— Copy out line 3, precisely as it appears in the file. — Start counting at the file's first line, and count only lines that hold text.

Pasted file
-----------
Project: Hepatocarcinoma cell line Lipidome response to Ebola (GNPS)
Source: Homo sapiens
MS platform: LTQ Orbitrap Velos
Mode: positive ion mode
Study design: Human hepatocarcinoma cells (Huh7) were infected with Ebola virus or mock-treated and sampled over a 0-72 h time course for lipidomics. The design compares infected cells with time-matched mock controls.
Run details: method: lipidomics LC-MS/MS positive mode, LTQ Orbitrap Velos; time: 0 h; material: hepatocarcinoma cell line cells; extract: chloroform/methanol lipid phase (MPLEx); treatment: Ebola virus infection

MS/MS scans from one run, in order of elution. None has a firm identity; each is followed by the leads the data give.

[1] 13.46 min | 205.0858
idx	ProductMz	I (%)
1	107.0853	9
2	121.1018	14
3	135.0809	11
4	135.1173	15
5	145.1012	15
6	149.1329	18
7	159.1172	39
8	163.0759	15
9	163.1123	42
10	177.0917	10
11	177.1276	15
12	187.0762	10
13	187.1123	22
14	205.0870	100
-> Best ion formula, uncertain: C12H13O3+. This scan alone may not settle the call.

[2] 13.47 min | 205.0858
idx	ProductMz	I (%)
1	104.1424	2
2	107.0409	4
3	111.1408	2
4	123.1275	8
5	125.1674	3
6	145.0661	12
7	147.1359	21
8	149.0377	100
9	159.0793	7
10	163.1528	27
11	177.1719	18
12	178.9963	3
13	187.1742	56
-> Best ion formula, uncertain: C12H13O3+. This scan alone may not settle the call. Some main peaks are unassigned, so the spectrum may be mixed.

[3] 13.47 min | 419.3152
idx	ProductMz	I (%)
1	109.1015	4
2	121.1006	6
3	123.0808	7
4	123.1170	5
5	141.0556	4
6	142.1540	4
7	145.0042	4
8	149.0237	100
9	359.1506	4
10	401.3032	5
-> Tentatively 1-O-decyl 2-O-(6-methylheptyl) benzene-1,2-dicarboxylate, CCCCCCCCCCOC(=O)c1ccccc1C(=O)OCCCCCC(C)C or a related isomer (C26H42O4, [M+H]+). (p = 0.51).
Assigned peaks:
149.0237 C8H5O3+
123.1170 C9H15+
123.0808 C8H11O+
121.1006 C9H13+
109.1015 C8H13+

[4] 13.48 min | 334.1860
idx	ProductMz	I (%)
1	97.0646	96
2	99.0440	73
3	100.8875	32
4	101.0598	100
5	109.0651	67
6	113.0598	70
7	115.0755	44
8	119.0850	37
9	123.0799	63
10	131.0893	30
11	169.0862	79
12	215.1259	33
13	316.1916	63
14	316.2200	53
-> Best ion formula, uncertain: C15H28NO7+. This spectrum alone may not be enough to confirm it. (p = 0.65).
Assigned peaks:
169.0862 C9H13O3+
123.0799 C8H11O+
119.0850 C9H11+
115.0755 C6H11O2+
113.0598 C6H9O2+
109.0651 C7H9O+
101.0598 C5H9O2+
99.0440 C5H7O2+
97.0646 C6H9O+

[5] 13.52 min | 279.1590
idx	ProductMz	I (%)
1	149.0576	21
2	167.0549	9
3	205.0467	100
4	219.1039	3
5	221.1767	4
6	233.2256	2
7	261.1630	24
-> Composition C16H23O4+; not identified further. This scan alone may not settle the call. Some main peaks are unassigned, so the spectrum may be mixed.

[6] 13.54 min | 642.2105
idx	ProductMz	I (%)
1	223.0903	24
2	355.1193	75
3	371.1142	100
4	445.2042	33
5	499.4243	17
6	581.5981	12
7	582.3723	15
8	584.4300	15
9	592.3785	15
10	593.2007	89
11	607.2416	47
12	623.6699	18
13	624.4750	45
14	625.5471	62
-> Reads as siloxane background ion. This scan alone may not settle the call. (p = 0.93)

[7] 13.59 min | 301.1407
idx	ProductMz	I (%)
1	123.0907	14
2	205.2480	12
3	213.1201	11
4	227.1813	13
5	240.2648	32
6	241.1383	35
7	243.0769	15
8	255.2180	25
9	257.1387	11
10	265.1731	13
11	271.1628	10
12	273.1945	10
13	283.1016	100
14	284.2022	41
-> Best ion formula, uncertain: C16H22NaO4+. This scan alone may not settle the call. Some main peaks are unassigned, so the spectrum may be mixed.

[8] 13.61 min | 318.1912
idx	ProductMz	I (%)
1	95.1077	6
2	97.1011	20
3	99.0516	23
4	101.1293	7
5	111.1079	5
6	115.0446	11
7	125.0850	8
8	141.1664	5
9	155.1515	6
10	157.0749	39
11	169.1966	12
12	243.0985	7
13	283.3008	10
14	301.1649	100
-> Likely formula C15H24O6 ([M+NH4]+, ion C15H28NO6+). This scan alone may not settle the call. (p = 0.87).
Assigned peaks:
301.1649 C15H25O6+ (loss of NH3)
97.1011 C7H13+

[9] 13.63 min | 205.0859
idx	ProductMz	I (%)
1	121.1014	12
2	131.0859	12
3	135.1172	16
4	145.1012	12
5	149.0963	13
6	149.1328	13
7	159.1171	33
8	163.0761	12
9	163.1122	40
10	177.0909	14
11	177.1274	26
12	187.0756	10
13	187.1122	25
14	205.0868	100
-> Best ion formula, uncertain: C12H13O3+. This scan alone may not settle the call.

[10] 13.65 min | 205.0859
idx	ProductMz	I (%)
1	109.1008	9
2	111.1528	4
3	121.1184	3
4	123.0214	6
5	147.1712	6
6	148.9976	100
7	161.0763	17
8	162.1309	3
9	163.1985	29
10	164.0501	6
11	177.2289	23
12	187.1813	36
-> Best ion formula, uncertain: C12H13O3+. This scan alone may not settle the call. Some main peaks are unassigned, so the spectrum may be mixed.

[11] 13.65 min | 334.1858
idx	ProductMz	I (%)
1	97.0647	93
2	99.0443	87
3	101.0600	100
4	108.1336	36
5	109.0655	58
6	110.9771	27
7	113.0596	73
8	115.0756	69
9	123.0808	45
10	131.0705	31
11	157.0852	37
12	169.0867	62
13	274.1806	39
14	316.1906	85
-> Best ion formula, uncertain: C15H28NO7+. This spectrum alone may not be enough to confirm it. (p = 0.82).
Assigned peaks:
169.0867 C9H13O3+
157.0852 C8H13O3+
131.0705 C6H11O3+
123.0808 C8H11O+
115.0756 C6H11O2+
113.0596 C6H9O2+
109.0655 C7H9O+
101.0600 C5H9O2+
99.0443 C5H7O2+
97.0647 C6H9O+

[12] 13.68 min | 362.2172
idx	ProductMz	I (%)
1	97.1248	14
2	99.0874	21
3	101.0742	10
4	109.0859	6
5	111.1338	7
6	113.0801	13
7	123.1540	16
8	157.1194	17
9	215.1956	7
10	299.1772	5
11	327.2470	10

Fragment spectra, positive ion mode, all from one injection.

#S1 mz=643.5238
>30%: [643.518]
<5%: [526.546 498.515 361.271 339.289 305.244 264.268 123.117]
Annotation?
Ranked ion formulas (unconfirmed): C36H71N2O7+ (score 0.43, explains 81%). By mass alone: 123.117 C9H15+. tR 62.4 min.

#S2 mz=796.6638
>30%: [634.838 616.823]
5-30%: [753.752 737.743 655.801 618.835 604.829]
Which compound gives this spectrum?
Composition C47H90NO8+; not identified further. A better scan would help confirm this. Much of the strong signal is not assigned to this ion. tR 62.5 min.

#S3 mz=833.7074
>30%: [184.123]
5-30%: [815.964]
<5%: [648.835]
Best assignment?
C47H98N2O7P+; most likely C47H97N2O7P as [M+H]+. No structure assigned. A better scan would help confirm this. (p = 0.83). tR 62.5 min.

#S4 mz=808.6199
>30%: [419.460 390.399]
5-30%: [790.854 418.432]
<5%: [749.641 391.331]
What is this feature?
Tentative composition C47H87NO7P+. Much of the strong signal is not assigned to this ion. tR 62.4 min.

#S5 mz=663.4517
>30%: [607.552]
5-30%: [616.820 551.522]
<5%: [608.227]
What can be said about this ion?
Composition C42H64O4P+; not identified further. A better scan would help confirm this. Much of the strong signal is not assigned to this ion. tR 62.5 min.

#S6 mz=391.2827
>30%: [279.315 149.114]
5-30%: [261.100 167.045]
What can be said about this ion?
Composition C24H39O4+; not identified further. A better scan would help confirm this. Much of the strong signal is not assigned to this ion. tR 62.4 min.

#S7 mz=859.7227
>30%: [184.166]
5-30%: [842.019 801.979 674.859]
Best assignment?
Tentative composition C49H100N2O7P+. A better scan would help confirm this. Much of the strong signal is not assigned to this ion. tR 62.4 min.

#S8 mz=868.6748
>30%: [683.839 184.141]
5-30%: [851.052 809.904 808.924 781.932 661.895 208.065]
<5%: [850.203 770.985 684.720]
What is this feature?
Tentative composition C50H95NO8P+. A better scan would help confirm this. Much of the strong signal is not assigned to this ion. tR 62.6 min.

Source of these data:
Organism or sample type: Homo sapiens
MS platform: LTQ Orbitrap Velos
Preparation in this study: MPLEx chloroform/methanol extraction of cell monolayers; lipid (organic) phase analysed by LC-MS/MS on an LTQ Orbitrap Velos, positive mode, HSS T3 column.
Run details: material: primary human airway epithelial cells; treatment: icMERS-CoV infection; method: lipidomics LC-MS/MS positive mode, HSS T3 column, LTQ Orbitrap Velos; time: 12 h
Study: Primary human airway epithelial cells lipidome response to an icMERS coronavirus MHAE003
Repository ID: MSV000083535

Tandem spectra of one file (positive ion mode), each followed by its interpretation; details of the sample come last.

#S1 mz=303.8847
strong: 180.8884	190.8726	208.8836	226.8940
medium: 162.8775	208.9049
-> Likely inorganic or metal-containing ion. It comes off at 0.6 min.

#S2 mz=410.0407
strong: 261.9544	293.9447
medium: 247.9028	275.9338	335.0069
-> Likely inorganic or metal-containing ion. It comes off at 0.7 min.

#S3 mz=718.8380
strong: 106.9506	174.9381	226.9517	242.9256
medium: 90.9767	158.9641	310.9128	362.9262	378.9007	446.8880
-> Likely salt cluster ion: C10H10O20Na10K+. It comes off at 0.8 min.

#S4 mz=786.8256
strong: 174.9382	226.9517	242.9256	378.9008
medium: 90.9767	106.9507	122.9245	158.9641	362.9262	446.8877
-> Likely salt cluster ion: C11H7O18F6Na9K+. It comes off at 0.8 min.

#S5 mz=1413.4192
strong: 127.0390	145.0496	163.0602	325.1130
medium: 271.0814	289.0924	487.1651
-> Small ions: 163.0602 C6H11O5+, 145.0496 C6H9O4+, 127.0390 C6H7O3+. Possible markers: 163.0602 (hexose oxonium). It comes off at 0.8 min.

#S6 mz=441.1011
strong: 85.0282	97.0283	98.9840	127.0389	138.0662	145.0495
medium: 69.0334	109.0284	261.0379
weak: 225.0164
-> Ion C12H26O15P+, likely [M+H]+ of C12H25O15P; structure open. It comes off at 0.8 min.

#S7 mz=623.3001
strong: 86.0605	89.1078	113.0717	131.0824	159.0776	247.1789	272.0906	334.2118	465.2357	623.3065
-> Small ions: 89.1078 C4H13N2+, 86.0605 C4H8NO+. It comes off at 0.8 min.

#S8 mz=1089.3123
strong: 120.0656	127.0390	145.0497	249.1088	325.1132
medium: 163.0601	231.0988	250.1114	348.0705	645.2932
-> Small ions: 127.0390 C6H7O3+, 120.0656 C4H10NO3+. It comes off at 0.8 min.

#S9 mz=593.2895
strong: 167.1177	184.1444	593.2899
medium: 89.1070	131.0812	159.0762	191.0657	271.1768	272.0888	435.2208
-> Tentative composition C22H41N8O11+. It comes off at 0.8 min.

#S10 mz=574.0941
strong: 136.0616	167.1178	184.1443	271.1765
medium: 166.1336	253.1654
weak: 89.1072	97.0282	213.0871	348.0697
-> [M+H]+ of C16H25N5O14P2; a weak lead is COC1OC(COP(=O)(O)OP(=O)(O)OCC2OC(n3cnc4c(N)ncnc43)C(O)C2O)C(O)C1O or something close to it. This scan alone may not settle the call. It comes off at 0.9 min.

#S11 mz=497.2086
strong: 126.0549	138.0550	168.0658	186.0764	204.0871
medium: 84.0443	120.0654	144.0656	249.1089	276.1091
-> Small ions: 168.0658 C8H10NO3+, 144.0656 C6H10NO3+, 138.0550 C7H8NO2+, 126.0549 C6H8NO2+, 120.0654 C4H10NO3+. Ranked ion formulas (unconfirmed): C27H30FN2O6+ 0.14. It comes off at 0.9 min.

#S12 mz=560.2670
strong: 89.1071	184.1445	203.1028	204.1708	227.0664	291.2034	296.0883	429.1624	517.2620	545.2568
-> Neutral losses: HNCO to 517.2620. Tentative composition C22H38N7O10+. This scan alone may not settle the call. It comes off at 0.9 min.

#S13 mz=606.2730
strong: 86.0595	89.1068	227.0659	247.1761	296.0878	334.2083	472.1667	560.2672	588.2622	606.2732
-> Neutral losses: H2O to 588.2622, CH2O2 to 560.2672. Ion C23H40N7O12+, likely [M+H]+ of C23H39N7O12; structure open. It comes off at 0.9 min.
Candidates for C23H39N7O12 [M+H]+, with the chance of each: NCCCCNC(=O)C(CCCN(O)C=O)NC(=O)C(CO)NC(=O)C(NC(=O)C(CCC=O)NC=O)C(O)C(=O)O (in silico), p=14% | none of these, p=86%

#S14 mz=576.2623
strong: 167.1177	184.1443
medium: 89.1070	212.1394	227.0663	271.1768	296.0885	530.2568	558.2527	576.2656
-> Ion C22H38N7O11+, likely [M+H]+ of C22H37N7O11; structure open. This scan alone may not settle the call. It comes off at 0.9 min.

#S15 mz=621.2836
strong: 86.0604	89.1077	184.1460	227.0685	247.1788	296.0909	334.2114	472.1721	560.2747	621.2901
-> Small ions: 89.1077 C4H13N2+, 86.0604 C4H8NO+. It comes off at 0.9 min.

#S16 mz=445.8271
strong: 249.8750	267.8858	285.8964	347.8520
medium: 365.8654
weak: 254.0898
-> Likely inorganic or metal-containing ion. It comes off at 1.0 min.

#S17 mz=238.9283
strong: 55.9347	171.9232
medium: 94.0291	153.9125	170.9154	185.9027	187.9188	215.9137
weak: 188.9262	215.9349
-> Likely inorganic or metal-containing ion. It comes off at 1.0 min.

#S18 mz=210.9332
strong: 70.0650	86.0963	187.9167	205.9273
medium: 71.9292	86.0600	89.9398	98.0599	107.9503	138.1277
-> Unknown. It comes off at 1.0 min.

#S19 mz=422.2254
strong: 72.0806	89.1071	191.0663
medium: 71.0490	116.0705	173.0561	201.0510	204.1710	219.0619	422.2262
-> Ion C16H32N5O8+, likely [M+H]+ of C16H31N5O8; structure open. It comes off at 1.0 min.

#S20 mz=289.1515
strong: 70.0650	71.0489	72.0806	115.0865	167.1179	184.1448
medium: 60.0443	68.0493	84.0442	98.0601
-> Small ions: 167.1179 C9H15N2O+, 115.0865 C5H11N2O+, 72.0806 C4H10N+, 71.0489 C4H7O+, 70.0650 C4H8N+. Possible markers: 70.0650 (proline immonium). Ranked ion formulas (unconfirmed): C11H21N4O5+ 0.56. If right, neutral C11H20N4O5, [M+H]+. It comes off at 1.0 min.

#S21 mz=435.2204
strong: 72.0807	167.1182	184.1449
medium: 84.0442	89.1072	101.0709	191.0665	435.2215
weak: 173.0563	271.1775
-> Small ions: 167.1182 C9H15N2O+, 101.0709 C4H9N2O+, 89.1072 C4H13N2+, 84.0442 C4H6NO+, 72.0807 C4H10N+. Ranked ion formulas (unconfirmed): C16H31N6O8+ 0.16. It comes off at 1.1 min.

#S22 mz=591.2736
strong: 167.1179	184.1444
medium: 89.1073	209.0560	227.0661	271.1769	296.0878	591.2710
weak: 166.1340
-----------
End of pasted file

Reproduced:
MS platform: LTQ Orbitrap Velos